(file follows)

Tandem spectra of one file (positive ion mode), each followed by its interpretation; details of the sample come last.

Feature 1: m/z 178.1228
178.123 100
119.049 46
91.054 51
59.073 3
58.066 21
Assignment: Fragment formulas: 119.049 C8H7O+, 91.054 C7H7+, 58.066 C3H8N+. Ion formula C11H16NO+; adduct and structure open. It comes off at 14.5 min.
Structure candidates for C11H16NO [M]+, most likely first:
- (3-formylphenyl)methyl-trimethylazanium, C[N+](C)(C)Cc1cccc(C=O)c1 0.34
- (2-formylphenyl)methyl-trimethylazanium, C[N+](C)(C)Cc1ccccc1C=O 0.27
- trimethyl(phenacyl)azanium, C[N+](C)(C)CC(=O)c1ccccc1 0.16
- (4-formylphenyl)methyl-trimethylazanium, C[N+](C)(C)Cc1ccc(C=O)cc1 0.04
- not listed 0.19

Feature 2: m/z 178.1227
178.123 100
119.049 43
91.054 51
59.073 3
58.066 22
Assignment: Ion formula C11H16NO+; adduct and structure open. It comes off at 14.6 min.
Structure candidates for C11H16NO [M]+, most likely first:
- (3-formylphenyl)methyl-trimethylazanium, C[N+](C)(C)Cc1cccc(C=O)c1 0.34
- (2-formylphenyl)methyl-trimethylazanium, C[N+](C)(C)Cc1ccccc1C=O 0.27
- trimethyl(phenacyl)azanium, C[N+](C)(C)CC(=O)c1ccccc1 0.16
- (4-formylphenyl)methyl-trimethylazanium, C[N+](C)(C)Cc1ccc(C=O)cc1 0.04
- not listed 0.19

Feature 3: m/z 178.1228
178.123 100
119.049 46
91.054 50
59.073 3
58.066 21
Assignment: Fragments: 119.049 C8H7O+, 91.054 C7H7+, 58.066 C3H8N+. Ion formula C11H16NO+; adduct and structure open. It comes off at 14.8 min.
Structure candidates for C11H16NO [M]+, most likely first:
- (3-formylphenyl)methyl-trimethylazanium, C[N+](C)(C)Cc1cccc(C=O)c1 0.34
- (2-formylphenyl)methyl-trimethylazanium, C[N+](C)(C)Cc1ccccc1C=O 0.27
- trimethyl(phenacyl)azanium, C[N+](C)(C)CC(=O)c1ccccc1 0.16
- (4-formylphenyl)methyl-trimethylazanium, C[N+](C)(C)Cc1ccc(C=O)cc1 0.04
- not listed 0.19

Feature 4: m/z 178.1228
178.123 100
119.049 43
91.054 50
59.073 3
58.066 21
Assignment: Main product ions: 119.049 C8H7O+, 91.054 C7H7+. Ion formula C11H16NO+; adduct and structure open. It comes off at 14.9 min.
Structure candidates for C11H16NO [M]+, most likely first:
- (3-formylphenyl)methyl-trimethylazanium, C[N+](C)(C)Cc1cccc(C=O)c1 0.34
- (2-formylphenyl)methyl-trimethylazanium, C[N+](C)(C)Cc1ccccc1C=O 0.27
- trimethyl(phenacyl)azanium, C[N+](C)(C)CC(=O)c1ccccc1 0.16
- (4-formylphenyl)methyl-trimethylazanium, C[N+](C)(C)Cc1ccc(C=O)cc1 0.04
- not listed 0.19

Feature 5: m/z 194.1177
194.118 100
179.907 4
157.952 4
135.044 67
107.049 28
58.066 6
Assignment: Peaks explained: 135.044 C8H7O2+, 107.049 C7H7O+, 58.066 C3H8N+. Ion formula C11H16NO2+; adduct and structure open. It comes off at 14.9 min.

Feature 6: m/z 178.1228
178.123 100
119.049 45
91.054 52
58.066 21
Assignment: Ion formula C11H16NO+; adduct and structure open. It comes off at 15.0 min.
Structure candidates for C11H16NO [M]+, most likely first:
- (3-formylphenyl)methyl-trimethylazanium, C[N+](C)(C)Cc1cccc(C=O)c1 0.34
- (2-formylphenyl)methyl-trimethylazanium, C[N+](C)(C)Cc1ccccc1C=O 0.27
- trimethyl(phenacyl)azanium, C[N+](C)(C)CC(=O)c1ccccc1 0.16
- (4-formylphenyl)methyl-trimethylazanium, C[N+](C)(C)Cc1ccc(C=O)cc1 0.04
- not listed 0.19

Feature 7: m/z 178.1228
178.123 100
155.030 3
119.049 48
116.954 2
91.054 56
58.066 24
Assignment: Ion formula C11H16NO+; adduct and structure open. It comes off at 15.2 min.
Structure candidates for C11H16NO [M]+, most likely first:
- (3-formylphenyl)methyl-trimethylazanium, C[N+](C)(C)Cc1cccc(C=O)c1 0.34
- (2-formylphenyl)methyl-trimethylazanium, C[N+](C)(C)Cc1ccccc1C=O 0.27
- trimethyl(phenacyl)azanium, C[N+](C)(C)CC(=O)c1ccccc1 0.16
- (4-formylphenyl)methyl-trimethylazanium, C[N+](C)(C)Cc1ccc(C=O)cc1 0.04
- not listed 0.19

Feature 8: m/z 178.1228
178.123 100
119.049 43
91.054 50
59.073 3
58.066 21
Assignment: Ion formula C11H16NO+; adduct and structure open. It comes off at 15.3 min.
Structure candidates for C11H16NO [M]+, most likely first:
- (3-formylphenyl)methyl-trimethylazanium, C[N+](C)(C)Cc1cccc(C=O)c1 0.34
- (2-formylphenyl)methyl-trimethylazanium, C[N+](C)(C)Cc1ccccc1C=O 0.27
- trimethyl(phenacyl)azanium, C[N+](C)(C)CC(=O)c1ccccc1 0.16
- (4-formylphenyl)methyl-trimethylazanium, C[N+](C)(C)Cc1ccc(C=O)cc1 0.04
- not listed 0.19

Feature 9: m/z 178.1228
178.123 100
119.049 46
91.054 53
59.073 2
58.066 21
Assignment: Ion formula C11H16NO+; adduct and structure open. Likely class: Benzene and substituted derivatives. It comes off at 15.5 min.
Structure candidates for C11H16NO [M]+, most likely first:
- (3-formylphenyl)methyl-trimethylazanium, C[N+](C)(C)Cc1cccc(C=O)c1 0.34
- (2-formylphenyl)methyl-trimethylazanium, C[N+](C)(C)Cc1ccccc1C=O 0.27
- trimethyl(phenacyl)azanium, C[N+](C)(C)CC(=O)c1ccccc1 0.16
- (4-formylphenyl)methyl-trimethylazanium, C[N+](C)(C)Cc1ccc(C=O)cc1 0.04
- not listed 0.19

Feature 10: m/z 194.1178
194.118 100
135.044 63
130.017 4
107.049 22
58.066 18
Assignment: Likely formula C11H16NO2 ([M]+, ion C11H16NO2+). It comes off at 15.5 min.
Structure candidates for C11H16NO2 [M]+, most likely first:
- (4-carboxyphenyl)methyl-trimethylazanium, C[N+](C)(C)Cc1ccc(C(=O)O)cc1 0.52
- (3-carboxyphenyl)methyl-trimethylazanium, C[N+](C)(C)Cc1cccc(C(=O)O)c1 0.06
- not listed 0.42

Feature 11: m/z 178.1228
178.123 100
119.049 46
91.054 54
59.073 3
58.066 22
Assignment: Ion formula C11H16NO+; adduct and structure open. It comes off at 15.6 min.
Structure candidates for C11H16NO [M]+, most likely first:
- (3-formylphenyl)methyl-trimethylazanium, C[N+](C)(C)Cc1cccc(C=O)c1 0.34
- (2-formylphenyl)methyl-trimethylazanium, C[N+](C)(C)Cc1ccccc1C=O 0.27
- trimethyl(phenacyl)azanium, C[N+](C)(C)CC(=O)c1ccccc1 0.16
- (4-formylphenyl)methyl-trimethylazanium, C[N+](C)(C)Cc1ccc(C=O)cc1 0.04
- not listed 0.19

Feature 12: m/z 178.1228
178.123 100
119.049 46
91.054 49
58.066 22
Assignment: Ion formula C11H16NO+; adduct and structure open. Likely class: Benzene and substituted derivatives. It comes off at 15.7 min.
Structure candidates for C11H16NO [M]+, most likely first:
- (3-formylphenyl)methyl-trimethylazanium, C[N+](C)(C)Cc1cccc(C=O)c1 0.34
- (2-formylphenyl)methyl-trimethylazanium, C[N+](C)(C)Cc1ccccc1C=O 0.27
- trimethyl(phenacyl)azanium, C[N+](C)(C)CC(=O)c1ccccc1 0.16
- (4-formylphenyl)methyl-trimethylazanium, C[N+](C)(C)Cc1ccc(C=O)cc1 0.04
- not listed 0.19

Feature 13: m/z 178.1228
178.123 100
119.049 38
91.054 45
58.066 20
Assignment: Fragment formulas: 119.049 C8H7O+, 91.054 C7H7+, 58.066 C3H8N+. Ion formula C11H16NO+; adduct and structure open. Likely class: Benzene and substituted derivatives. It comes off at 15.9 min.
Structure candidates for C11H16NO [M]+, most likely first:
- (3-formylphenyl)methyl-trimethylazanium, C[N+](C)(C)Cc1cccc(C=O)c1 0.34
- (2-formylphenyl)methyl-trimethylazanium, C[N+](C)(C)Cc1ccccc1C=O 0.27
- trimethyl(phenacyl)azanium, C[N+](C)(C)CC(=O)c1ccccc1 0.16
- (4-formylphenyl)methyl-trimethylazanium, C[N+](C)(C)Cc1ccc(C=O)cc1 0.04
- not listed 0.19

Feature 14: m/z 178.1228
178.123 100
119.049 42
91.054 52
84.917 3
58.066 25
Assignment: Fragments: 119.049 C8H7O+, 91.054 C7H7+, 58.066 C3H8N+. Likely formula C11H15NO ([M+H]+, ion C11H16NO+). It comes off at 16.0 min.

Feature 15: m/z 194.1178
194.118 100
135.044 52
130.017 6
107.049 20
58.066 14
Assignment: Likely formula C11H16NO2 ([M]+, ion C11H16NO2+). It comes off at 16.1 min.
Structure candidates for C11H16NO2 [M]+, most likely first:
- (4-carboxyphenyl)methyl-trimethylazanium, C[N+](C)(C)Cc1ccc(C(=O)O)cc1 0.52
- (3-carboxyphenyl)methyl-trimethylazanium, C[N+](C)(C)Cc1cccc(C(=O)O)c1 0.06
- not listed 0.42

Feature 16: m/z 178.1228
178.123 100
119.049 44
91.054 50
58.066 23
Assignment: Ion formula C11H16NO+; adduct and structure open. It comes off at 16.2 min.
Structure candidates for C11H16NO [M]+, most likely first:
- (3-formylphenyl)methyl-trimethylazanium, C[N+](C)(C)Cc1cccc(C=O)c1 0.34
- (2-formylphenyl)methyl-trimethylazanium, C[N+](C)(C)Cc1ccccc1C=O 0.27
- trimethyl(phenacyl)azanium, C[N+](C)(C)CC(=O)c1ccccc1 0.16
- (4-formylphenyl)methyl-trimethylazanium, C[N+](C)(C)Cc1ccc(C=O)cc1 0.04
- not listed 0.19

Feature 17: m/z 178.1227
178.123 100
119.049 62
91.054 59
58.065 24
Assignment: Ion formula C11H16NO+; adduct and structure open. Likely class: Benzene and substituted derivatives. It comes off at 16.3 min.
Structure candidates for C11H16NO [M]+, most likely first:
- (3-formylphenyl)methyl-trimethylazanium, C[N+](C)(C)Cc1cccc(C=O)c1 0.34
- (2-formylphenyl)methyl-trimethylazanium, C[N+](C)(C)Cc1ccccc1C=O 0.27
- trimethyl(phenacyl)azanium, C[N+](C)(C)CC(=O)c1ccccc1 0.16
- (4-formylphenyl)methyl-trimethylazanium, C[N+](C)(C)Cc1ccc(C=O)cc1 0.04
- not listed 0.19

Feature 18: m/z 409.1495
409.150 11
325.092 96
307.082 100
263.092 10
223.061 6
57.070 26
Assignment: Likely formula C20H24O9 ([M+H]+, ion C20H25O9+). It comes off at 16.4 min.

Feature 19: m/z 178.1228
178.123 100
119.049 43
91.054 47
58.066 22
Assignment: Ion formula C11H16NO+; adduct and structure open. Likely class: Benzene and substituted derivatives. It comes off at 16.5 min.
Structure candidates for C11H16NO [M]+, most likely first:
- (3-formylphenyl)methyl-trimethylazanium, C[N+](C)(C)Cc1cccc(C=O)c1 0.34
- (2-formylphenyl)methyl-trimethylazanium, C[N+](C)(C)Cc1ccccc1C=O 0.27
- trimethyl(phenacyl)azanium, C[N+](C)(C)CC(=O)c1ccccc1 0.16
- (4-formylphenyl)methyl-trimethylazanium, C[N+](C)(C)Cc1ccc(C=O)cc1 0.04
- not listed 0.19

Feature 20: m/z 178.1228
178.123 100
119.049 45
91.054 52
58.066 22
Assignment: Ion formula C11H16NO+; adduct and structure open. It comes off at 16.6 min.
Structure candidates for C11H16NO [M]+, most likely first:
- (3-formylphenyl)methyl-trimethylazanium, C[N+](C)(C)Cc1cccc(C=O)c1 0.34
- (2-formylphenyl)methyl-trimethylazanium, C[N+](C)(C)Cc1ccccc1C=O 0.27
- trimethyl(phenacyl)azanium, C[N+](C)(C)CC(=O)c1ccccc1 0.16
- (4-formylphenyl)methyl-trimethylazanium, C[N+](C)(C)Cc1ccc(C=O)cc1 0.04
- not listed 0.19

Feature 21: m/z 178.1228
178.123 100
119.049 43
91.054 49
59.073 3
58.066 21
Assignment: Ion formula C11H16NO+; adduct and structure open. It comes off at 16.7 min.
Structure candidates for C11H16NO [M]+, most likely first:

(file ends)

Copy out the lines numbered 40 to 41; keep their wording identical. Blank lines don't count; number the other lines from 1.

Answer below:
- not listed 0.19

Feature 4: m/z 178.1228